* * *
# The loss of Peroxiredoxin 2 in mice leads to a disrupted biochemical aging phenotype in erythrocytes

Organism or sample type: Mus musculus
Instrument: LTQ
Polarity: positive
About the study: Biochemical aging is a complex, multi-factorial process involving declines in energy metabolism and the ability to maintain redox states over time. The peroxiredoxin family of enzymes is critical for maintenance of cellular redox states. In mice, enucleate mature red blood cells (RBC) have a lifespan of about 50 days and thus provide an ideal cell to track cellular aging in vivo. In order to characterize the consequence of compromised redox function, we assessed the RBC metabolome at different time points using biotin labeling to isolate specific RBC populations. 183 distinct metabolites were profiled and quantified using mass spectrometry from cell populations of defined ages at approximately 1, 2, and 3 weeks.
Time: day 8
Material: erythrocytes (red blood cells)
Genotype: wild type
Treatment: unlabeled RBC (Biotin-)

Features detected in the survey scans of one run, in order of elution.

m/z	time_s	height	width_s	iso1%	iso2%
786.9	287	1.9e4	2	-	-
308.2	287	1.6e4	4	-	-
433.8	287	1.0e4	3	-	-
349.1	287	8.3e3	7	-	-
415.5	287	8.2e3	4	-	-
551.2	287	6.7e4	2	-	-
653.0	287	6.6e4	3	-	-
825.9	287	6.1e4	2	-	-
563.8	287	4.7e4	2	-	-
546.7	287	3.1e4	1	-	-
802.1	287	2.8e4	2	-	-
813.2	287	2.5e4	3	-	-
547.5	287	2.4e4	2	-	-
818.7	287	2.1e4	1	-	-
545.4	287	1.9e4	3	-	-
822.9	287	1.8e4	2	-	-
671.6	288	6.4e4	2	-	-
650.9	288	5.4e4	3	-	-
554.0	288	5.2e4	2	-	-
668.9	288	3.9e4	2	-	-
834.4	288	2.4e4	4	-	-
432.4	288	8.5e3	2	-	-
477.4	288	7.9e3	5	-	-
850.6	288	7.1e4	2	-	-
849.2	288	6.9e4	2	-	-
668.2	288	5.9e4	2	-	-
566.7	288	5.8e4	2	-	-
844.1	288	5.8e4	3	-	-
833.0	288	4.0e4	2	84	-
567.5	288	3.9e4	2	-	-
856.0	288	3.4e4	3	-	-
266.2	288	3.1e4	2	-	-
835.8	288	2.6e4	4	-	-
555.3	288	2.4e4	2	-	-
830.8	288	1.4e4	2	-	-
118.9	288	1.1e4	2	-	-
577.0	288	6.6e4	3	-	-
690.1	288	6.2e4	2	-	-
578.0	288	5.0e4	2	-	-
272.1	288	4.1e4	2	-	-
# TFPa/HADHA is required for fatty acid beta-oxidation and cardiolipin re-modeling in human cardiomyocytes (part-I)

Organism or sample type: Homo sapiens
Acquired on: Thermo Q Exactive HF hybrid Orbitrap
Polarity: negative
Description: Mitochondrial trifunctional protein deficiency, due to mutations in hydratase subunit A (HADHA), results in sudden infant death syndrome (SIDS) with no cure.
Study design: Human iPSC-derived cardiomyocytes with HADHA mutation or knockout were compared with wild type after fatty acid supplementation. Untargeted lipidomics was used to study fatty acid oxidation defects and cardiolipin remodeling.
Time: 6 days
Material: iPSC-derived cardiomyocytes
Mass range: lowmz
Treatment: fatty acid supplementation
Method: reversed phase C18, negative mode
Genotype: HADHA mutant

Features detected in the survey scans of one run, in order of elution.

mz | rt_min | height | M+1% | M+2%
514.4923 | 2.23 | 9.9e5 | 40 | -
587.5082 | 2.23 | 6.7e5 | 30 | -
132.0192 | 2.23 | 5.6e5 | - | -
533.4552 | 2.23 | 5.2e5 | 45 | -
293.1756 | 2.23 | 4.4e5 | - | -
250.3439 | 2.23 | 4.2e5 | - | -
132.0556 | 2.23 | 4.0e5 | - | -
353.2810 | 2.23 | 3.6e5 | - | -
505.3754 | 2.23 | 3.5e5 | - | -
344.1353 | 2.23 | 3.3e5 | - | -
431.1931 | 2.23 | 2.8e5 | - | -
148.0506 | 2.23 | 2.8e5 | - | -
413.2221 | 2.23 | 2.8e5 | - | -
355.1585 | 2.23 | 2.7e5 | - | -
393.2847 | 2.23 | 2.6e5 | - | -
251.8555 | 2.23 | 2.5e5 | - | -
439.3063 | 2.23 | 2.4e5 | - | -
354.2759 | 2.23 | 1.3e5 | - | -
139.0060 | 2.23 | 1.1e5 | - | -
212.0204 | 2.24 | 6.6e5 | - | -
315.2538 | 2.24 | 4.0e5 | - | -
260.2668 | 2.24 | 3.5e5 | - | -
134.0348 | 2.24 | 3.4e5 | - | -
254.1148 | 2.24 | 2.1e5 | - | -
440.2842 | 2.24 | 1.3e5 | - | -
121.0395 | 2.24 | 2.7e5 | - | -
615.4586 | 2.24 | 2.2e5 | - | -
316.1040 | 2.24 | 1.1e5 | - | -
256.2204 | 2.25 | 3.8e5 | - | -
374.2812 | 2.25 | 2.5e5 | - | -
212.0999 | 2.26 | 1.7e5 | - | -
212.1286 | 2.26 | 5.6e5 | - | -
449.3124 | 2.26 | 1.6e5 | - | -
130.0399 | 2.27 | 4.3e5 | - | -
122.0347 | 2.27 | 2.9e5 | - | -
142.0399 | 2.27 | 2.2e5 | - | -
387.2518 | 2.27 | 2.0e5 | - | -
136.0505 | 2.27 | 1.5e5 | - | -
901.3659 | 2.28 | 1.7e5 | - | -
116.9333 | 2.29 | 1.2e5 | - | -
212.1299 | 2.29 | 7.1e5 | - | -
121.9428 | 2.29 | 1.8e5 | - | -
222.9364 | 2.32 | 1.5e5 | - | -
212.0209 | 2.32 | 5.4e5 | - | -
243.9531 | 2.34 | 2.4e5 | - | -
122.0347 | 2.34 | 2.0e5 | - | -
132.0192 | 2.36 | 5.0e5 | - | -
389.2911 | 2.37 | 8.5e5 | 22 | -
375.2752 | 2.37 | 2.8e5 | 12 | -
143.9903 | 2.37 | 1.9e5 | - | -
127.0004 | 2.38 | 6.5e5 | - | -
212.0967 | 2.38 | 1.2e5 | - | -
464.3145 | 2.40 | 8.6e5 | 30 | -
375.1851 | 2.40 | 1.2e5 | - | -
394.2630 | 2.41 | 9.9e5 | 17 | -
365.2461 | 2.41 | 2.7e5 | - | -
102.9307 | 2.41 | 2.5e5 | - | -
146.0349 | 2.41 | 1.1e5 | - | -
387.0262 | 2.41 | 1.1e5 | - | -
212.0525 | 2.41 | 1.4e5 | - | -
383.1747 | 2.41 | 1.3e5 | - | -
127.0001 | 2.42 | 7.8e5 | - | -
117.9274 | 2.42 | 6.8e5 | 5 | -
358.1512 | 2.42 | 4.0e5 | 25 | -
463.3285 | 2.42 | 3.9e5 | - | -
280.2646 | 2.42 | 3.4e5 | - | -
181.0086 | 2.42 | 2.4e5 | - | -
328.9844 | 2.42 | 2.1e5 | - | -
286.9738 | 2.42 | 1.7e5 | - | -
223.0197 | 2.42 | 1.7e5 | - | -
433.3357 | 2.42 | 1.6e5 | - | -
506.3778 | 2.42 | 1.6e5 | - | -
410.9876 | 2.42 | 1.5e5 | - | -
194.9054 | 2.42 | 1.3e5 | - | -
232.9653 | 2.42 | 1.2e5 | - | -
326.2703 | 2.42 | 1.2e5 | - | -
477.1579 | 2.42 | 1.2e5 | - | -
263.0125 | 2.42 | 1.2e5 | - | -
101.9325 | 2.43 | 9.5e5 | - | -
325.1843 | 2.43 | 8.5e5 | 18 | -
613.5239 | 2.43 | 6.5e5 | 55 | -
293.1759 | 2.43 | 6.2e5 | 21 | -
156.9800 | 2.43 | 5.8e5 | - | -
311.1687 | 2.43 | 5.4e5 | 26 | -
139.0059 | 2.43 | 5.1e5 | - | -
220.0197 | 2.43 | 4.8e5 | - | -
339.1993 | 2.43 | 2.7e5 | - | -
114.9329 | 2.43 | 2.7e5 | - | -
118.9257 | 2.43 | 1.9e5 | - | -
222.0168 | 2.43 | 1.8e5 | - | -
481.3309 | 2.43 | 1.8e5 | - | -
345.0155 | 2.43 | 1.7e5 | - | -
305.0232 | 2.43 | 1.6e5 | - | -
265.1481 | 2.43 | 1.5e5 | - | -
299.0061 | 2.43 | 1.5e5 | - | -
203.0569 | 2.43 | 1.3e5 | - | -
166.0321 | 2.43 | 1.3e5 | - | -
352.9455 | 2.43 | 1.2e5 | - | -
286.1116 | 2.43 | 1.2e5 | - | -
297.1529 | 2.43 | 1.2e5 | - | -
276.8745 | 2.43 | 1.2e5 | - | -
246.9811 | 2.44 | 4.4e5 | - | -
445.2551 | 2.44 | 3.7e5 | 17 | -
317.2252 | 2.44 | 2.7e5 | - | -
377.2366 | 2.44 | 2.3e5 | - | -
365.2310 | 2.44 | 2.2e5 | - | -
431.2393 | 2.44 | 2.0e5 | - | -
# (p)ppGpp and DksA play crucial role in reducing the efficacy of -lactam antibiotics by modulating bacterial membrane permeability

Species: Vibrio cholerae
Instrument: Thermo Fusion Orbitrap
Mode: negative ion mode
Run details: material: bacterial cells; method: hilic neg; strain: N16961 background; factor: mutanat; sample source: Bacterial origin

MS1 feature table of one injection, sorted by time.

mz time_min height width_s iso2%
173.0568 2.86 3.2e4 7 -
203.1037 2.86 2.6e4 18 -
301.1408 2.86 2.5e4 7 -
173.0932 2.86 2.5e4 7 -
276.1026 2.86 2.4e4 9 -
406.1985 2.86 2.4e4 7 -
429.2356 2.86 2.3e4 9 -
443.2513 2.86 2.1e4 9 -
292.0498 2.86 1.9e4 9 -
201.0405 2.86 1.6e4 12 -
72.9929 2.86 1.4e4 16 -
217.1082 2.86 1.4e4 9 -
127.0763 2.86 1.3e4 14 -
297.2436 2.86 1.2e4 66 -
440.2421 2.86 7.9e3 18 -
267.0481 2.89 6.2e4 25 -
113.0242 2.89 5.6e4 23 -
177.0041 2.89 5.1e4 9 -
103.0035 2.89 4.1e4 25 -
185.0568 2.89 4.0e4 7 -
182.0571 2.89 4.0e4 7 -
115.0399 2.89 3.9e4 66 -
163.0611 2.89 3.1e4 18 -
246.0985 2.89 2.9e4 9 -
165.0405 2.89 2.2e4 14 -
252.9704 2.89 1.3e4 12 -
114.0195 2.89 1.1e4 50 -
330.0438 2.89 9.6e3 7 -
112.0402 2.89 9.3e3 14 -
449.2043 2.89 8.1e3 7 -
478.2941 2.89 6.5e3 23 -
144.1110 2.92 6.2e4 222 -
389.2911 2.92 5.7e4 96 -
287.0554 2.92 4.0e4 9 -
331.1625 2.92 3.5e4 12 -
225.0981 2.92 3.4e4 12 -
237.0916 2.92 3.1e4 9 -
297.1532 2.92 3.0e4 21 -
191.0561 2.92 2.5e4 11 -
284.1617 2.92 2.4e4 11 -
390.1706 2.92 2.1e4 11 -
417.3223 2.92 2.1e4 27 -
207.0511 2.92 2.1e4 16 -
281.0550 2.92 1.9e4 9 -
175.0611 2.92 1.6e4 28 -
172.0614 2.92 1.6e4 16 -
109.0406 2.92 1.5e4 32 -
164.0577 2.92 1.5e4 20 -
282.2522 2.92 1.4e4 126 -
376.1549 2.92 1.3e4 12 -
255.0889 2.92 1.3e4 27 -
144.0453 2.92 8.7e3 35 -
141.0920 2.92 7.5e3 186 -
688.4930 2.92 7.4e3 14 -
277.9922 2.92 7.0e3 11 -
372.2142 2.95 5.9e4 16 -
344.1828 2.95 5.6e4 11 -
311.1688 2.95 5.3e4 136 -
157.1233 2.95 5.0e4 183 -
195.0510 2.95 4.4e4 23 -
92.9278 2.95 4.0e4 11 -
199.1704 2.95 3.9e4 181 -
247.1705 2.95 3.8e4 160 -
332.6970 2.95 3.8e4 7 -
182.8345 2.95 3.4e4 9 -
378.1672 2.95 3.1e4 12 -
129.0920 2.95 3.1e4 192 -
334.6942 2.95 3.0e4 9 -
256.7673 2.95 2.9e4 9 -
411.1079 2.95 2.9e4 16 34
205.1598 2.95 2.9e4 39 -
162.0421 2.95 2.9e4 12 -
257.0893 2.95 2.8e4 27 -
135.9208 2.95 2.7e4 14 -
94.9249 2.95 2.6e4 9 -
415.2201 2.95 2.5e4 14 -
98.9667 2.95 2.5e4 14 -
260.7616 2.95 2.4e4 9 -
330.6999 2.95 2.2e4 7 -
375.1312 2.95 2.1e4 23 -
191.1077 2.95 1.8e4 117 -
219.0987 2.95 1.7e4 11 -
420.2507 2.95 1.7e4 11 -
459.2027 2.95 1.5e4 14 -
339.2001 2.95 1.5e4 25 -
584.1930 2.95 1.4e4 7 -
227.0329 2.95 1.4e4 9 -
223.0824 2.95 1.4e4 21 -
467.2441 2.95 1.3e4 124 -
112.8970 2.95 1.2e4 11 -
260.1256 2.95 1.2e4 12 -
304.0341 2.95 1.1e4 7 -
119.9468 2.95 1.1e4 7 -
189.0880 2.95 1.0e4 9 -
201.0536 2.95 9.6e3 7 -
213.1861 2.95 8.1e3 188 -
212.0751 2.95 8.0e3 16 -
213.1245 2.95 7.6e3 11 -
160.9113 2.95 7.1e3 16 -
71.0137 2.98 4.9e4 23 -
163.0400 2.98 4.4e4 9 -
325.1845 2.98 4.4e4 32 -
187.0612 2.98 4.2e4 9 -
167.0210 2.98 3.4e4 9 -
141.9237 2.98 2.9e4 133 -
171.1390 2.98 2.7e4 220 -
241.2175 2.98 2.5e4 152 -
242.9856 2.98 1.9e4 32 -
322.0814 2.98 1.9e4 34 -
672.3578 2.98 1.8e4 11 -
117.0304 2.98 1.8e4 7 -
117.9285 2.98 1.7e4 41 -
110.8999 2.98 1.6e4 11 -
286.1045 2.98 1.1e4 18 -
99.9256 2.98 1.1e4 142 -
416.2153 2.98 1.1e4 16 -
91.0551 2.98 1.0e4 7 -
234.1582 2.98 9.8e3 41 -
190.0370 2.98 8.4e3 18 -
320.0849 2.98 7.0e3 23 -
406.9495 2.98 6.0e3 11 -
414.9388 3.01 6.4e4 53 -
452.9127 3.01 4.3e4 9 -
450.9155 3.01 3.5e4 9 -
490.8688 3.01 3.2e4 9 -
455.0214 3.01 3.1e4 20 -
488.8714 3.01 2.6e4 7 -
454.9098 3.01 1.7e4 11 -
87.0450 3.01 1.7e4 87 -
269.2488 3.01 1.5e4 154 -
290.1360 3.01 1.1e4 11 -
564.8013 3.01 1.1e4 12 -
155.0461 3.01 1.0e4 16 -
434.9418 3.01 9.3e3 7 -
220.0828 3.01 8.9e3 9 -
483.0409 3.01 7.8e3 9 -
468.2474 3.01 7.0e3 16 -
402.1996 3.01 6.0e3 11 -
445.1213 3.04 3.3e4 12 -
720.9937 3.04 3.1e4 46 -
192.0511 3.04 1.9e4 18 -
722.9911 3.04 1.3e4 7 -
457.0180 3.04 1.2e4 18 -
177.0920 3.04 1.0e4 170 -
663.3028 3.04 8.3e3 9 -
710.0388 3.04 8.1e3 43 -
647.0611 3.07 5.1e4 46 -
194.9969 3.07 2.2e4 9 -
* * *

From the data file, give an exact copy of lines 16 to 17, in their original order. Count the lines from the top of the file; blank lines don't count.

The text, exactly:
415.5	287	8.2e3	4	-	-
551.2	287	6.7e4	2	-	-